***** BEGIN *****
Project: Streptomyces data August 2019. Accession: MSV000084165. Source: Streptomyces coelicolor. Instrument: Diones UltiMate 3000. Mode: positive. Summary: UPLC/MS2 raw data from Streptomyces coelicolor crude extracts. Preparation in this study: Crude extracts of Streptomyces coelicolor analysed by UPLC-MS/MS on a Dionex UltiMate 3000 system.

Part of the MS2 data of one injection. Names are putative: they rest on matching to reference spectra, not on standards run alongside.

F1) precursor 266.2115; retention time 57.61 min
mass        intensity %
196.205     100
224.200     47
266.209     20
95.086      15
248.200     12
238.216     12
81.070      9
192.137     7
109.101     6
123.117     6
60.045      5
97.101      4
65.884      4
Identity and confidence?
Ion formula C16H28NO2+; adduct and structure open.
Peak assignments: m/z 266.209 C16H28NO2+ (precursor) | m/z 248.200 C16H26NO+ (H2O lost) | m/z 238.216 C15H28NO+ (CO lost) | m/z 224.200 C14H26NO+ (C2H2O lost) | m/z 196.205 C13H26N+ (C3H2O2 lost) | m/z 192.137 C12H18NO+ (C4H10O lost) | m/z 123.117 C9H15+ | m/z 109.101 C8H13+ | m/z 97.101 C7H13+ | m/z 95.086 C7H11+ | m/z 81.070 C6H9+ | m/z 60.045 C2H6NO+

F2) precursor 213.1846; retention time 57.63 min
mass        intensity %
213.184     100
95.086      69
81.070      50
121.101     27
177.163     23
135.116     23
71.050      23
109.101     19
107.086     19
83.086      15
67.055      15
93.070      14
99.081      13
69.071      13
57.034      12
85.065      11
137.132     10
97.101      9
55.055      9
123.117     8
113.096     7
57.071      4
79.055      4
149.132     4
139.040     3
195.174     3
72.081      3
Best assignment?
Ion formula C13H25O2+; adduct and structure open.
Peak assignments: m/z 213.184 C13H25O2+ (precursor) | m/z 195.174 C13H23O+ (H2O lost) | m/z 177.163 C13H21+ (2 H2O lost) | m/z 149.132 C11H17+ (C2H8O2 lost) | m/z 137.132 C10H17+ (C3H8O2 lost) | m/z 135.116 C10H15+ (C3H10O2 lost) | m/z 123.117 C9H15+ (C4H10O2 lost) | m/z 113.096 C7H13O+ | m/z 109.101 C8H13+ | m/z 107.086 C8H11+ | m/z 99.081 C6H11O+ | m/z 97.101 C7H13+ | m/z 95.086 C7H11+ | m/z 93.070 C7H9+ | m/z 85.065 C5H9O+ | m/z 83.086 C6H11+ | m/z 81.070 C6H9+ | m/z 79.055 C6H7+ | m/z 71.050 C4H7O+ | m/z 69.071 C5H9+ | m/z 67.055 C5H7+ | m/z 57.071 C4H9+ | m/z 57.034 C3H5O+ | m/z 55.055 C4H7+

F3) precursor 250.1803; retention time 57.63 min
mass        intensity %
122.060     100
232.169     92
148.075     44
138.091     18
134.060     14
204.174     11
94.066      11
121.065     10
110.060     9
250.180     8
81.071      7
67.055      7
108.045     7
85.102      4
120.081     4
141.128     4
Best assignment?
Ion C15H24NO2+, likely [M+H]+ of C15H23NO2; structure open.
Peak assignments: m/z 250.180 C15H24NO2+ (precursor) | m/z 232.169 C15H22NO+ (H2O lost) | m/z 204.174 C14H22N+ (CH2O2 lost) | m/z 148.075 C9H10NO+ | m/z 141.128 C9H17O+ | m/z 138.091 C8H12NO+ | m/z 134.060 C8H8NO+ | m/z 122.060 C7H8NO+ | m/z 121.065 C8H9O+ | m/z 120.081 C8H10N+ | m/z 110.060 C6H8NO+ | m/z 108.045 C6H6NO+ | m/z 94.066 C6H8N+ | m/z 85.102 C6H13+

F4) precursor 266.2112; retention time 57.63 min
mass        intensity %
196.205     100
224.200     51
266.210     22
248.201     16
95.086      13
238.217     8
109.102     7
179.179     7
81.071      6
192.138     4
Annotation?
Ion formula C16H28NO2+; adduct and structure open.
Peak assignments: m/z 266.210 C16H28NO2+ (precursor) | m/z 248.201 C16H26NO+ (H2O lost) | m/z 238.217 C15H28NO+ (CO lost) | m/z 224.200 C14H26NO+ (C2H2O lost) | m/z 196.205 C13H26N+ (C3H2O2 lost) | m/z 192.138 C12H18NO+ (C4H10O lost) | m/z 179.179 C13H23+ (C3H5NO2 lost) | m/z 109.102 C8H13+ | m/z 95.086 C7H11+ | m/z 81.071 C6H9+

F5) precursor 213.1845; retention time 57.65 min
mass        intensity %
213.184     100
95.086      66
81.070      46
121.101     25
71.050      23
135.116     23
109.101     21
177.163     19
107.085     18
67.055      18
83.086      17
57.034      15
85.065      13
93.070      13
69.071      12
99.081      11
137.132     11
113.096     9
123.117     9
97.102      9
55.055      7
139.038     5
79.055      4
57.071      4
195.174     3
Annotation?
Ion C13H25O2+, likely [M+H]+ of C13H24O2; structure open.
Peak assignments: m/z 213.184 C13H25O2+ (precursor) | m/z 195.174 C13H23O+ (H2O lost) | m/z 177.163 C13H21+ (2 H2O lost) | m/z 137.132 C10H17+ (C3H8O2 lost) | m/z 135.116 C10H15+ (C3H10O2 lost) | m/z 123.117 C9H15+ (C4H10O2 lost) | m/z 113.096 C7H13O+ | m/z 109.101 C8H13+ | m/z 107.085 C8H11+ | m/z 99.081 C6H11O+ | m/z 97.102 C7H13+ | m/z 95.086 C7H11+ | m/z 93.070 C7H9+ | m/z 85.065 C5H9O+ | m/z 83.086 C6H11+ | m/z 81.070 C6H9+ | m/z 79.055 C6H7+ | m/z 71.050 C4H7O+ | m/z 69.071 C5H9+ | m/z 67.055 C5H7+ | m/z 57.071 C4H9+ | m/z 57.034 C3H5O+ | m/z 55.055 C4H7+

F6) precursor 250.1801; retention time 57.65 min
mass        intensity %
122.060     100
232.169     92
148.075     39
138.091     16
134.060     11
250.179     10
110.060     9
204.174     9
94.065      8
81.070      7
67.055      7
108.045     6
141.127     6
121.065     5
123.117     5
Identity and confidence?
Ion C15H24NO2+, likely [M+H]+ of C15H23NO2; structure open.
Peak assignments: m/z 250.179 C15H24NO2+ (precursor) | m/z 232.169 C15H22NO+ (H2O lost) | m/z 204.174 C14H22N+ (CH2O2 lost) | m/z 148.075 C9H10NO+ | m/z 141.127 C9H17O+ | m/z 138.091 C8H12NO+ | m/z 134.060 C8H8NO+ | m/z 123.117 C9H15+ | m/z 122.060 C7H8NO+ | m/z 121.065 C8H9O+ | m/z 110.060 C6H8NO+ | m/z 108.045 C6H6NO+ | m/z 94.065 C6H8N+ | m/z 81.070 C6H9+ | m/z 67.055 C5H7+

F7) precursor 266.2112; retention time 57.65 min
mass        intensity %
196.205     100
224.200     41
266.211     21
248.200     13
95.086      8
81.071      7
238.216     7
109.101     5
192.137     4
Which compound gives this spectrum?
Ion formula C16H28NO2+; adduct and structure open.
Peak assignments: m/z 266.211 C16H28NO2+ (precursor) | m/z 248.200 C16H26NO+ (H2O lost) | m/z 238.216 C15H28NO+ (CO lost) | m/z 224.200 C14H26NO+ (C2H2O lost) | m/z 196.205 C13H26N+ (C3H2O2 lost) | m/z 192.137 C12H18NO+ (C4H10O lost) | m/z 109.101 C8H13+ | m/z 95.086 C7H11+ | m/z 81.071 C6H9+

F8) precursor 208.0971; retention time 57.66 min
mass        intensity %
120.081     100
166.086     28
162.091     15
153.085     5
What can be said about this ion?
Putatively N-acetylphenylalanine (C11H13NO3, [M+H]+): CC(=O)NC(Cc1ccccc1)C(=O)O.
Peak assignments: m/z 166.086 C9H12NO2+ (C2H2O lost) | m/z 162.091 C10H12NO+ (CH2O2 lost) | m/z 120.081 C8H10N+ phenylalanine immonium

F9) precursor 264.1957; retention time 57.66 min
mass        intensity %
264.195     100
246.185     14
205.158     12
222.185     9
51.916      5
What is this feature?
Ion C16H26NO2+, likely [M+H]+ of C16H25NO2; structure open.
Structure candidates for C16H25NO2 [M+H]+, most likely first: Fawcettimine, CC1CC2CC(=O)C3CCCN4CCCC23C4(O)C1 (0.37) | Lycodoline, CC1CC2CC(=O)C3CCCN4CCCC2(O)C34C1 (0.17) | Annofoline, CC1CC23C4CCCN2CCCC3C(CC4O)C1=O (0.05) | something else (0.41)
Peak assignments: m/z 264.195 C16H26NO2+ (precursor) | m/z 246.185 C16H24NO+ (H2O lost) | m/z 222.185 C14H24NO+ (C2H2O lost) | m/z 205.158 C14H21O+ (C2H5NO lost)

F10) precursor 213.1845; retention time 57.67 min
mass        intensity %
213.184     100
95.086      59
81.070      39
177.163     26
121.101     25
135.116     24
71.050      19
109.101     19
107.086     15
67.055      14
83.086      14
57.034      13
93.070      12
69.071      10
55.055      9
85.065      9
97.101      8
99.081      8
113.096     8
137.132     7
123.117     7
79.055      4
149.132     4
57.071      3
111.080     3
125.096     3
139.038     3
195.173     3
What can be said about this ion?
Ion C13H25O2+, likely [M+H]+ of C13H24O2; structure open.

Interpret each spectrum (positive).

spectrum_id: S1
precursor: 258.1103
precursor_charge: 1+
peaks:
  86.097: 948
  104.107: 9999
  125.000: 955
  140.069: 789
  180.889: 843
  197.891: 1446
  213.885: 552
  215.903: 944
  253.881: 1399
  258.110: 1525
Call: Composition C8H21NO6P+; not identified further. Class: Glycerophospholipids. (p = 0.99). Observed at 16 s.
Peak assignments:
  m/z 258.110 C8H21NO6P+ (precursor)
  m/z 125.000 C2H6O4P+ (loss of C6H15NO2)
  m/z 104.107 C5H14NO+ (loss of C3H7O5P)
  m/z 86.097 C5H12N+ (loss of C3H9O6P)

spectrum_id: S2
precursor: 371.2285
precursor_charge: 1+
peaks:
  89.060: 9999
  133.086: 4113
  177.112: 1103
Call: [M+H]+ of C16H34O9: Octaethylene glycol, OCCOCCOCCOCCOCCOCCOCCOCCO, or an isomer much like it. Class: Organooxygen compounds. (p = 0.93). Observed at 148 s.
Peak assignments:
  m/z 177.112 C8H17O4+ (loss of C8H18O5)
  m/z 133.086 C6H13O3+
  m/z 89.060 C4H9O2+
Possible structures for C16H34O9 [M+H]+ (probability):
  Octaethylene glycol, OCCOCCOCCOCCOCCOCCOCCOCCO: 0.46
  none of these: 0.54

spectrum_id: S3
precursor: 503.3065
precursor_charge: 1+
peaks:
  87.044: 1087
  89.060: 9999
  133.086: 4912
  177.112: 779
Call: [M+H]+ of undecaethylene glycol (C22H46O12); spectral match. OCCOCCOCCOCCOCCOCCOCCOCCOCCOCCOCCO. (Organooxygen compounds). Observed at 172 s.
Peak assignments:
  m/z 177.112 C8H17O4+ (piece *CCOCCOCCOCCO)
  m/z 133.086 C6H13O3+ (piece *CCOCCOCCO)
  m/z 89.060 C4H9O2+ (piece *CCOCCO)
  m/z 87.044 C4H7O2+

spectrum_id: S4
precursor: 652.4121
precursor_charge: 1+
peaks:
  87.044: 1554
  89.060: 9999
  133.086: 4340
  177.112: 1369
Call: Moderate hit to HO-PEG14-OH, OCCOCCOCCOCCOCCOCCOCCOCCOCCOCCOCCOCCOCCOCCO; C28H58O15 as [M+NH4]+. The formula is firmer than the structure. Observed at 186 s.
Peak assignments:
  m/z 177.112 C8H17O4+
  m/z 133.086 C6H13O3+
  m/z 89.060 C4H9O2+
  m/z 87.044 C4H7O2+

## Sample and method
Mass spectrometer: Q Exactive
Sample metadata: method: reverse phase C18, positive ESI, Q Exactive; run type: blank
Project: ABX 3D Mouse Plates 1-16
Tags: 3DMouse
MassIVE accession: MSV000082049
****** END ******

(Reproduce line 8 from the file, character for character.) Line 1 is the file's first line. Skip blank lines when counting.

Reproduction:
95.086      15